Step up!

    The church is starving for a compelling new narrative. Are you telling it, or publishing it? Are you living it, or speaking on it? Both fundi’s and emergents. Both and everything in between. We just want to see Jesus.

    The true new frontier is finding the collaborative intersection between the nature of being “set apart” and “one among” at the same time. Some call this incarnational. Some call it relational. Some call it Emergent. I call it…Christian. Jesus was not a right wing fundamentalist anymore than he was a left leaning doctrine cleansed emergent. Christ was the center, pushing the boundaries of prophetic promise and eschatological ontology (or fulfilling prophetic words spoken about him at the same time as he was imagining into existence a whole new way of being human).

    There’s a new humanity to be lived.
    Learn it. Live it. Love it.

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    Review: We Take Care Of Our Own

    A couple of weeks ago now, I downloaded the single from Bruce Springsteen, “We Take Care Of Our Own.” I loved it the first time that I heard it. The prophet at work again. When I started this blog a gazillion years ago, it was called “RadioRebellion.” It was Bruce that gave me the inspiration for the name. Music can turn radio into a rebellion. Always has…always will.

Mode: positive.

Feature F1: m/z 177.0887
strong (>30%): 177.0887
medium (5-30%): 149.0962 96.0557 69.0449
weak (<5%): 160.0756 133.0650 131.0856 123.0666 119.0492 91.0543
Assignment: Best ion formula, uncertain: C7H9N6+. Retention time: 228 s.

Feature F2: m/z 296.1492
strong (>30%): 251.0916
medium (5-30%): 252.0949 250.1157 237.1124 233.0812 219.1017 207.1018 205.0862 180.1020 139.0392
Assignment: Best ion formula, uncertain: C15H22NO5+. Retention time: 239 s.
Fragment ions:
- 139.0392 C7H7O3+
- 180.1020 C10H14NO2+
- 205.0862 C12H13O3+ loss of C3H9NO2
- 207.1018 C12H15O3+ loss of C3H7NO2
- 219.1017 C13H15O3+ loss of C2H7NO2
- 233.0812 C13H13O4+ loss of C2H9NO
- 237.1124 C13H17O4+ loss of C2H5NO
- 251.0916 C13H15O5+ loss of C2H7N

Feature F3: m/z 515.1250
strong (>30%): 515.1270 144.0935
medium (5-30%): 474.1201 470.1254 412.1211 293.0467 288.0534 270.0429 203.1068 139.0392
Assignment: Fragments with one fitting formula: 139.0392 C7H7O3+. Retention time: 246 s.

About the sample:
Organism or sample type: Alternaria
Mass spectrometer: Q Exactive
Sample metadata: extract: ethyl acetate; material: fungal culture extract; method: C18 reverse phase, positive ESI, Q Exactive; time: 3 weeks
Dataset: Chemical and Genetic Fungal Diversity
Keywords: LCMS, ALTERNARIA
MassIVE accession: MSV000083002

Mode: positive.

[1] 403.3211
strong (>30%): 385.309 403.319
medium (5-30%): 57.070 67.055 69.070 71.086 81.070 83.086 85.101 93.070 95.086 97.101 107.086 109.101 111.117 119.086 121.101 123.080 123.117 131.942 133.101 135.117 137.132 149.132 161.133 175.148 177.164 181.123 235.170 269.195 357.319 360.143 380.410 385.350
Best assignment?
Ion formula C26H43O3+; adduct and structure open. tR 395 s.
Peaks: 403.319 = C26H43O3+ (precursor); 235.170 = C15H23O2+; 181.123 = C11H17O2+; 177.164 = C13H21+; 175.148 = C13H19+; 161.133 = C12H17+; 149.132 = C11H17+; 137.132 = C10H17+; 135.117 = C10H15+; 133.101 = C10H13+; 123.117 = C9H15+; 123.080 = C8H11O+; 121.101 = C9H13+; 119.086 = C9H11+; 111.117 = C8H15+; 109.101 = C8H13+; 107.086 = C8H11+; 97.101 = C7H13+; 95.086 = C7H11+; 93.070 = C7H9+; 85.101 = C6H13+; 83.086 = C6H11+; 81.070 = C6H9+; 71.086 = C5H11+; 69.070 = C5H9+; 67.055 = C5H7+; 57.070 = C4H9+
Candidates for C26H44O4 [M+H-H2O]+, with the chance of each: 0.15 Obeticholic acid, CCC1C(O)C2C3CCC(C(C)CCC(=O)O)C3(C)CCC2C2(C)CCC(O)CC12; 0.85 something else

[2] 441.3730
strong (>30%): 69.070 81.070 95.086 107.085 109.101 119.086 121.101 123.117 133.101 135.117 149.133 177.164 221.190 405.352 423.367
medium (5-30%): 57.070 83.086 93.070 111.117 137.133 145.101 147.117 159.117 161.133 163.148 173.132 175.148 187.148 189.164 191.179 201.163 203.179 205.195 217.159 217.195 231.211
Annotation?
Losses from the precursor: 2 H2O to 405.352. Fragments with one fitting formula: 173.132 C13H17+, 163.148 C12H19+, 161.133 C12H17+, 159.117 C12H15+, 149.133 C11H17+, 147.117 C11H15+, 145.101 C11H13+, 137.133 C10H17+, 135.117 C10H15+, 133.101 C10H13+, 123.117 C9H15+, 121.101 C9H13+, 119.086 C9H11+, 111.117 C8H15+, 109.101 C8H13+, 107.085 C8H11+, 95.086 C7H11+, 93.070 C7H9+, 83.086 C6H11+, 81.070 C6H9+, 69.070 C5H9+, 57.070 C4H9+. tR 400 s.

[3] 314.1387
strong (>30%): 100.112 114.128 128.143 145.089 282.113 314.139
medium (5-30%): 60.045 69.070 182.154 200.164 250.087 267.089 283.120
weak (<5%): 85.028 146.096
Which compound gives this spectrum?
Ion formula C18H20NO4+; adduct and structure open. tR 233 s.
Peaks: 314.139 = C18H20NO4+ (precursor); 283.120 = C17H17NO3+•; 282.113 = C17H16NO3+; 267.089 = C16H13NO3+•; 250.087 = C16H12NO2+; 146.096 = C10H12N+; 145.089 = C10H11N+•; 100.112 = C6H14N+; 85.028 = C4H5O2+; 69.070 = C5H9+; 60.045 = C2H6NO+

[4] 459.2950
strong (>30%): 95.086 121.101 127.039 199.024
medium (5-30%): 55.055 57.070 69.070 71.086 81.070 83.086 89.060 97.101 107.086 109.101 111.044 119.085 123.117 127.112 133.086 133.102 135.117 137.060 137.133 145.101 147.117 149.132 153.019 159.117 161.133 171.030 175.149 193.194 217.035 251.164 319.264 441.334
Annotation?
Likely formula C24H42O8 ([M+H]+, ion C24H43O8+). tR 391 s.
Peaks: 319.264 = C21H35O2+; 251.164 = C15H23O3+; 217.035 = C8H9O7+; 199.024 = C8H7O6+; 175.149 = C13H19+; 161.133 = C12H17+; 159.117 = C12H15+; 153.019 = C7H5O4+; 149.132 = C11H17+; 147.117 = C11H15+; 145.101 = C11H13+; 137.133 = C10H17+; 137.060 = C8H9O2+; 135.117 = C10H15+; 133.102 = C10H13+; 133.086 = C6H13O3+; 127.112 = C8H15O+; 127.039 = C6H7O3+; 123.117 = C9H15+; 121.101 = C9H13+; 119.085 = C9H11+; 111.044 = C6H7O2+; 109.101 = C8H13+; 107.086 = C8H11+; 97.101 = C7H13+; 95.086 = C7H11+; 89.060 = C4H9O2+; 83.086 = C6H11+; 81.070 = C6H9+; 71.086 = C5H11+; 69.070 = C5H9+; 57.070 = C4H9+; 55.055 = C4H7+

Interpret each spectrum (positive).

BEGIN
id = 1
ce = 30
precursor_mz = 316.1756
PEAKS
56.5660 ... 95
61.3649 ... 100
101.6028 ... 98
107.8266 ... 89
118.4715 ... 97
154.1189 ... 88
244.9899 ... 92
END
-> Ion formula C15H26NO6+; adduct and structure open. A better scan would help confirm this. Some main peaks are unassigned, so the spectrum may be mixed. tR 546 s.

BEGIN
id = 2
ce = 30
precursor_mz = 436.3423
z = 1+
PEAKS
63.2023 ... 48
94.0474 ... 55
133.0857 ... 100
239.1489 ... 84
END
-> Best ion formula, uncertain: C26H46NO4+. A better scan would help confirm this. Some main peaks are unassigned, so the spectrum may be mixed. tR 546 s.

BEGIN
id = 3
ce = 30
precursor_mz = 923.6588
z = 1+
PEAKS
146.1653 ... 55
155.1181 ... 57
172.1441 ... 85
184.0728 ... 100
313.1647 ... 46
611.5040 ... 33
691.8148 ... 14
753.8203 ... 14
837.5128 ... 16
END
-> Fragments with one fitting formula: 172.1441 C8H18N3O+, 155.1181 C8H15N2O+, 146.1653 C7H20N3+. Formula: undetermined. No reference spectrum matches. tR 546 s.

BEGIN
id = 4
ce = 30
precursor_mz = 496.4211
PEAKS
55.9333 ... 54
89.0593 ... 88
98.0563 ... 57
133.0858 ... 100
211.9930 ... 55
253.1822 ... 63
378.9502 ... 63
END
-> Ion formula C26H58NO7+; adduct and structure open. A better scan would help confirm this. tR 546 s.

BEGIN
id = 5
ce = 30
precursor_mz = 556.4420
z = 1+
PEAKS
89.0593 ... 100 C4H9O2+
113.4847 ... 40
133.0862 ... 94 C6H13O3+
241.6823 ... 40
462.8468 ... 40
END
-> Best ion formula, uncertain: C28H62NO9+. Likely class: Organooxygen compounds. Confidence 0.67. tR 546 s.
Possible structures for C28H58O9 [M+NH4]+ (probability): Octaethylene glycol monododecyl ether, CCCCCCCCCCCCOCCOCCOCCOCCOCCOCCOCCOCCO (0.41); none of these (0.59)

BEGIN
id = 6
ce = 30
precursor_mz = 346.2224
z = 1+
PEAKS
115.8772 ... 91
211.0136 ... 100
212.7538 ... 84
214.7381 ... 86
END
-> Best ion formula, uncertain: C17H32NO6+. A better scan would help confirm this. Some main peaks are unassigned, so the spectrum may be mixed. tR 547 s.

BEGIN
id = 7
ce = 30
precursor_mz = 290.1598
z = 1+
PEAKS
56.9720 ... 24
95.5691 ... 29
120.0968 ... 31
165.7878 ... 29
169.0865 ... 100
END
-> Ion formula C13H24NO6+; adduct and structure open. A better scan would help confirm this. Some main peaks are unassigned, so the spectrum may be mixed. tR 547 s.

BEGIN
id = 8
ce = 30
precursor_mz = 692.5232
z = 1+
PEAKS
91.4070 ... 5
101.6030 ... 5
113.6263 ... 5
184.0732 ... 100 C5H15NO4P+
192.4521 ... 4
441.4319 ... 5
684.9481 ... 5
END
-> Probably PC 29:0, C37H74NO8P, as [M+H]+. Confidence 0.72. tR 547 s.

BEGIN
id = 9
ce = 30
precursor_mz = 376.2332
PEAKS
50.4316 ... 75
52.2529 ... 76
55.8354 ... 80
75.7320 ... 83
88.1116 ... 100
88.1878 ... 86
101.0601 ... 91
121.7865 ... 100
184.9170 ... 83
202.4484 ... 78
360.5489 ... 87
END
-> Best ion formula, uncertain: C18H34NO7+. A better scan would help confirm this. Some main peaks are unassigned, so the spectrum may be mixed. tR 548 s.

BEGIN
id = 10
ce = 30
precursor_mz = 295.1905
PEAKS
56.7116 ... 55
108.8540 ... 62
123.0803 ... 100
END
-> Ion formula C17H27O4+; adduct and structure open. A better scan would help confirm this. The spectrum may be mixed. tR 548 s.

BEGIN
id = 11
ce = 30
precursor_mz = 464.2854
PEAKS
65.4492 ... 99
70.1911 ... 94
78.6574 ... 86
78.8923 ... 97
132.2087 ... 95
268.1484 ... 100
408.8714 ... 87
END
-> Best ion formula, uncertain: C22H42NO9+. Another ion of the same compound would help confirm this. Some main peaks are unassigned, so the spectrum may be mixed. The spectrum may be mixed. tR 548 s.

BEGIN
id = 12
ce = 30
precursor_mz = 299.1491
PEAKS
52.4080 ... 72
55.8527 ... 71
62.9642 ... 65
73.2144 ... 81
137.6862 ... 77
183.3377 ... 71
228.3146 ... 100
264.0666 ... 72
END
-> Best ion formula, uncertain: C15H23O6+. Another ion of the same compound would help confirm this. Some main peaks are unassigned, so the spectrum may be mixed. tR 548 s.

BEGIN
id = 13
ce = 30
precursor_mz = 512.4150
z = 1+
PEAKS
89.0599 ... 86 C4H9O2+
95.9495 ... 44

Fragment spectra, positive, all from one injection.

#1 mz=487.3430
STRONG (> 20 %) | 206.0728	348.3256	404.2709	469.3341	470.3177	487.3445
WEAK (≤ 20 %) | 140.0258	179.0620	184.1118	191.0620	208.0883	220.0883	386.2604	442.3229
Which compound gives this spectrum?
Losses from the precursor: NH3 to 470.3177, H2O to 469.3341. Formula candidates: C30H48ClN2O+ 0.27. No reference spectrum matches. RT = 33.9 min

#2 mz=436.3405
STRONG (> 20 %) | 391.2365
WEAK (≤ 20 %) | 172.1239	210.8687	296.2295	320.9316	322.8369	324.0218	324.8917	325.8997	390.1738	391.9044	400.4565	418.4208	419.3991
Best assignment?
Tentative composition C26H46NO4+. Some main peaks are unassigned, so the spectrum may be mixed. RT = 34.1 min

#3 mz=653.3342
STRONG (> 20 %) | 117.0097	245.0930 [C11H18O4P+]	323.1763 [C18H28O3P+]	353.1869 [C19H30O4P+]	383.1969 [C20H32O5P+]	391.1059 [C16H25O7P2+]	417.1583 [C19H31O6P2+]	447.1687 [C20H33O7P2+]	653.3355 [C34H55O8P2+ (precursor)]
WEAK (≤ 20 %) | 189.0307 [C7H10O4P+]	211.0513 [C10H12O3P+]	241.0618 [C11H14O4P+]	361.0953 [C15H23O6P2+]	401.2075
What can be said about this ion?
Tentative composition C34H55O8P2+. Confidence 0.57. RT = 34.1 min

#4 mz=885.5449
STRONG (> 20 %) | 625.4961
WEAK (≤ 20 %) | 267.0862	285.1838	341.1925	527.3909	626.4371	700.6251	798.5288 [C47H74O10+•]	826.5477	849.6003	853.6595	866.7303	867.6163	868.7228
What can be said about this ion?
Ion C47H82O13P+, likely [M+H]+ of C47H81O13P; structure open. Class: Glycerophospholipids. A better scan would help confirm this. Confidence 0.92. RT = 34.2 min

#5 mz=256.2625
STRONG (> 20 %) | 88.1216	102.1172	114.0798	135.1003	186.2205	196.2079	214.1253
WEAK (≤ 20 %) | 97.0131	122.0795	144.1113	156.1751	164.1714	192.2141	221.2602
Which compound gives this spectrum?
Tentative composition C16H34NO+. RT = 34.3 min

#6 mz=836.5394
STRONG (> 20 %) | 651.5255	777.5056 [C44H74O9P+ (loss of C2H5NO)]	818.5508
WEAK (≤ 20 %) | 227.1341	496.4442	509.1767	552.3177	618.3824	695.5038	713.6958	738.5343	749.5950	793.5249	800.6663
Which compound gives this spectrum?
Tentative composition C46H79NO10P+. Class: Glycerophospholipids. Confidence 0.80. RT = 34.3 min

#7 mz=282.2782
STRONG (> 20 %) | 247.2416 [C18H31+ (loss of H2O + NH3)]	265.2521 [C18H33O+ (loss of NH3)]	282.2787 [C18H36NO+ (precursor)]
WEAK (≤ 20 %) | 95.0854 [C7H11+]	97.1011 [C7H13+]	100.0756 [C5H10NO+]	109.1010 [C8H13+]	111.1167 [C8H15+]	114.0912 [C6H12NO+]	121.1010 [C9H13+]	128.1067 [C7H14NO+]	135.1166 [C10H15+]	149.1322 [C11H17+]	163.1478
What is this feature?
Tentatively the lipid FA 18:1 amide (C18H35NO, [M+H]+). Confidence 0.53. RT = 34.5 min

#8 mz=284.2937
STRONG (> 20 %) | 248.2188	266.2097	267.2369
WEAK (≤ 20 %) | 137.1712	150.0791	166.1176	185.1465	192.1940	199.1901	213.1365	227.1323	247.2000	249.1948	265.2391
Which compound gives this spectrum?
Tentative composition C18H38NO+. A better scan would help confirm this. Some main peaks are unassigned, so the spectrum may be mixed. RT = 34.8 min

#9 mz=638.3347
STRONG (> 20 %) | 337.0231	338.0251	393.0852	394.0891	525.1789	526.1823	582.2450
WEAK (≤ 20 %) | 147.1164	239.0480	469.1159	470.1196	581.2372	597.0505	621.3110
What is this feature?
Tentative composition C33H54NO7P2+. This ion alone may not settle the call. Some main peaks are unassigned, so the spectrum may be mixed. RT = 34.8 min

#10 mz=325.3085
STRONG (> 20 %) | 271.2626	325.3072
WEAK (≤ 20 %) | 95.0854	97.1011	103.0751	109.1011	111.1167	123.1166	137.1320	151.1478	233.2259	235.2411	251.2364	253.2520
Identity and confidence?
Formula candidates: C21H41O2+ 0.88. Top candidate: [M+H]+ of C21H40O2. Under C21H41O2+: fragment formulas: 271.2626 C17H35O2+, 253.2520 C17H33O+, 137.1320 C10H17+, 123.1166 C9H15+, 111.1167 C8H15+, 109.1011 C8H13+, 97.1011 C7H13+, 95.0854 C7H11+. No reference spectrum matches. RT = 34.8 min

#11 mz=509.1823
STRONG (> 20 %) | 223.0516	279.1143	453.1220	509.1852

Alongside Bono, Dylan, Sting and a small handful of others, Springsteen has a singular knack for taking biting social commentary and turning it into a hit song. To me, “We Take Care Of Our Own” is another way to say “He has told you, human one, what is good and what the LORD requires from you: to do justice, embrace faithful love,and walk humbly with your God [Mic 6:8; CEB].” But that’s nothing new for the Boss.

    “We Take Care Of Our Own” is kind of a Born In The USA Part 2. You don’t need to have a PhD, to figure out that this statement is ironic; sardonic if you think about it too long. Here is the song performed at the Grammy’s [lyrics below].

    The title of this blog is prophets and popstars. The reason is because, I am interested in hearing the prophetic voice speak truth into the world. Prophets aren’t afraid to say what is. And it just so happens that popstars speak prophetically, and powerfully so, quite often. This isn’t to confuse prophetic voice with biblical prophet, but a truth speaker is a truth speaker.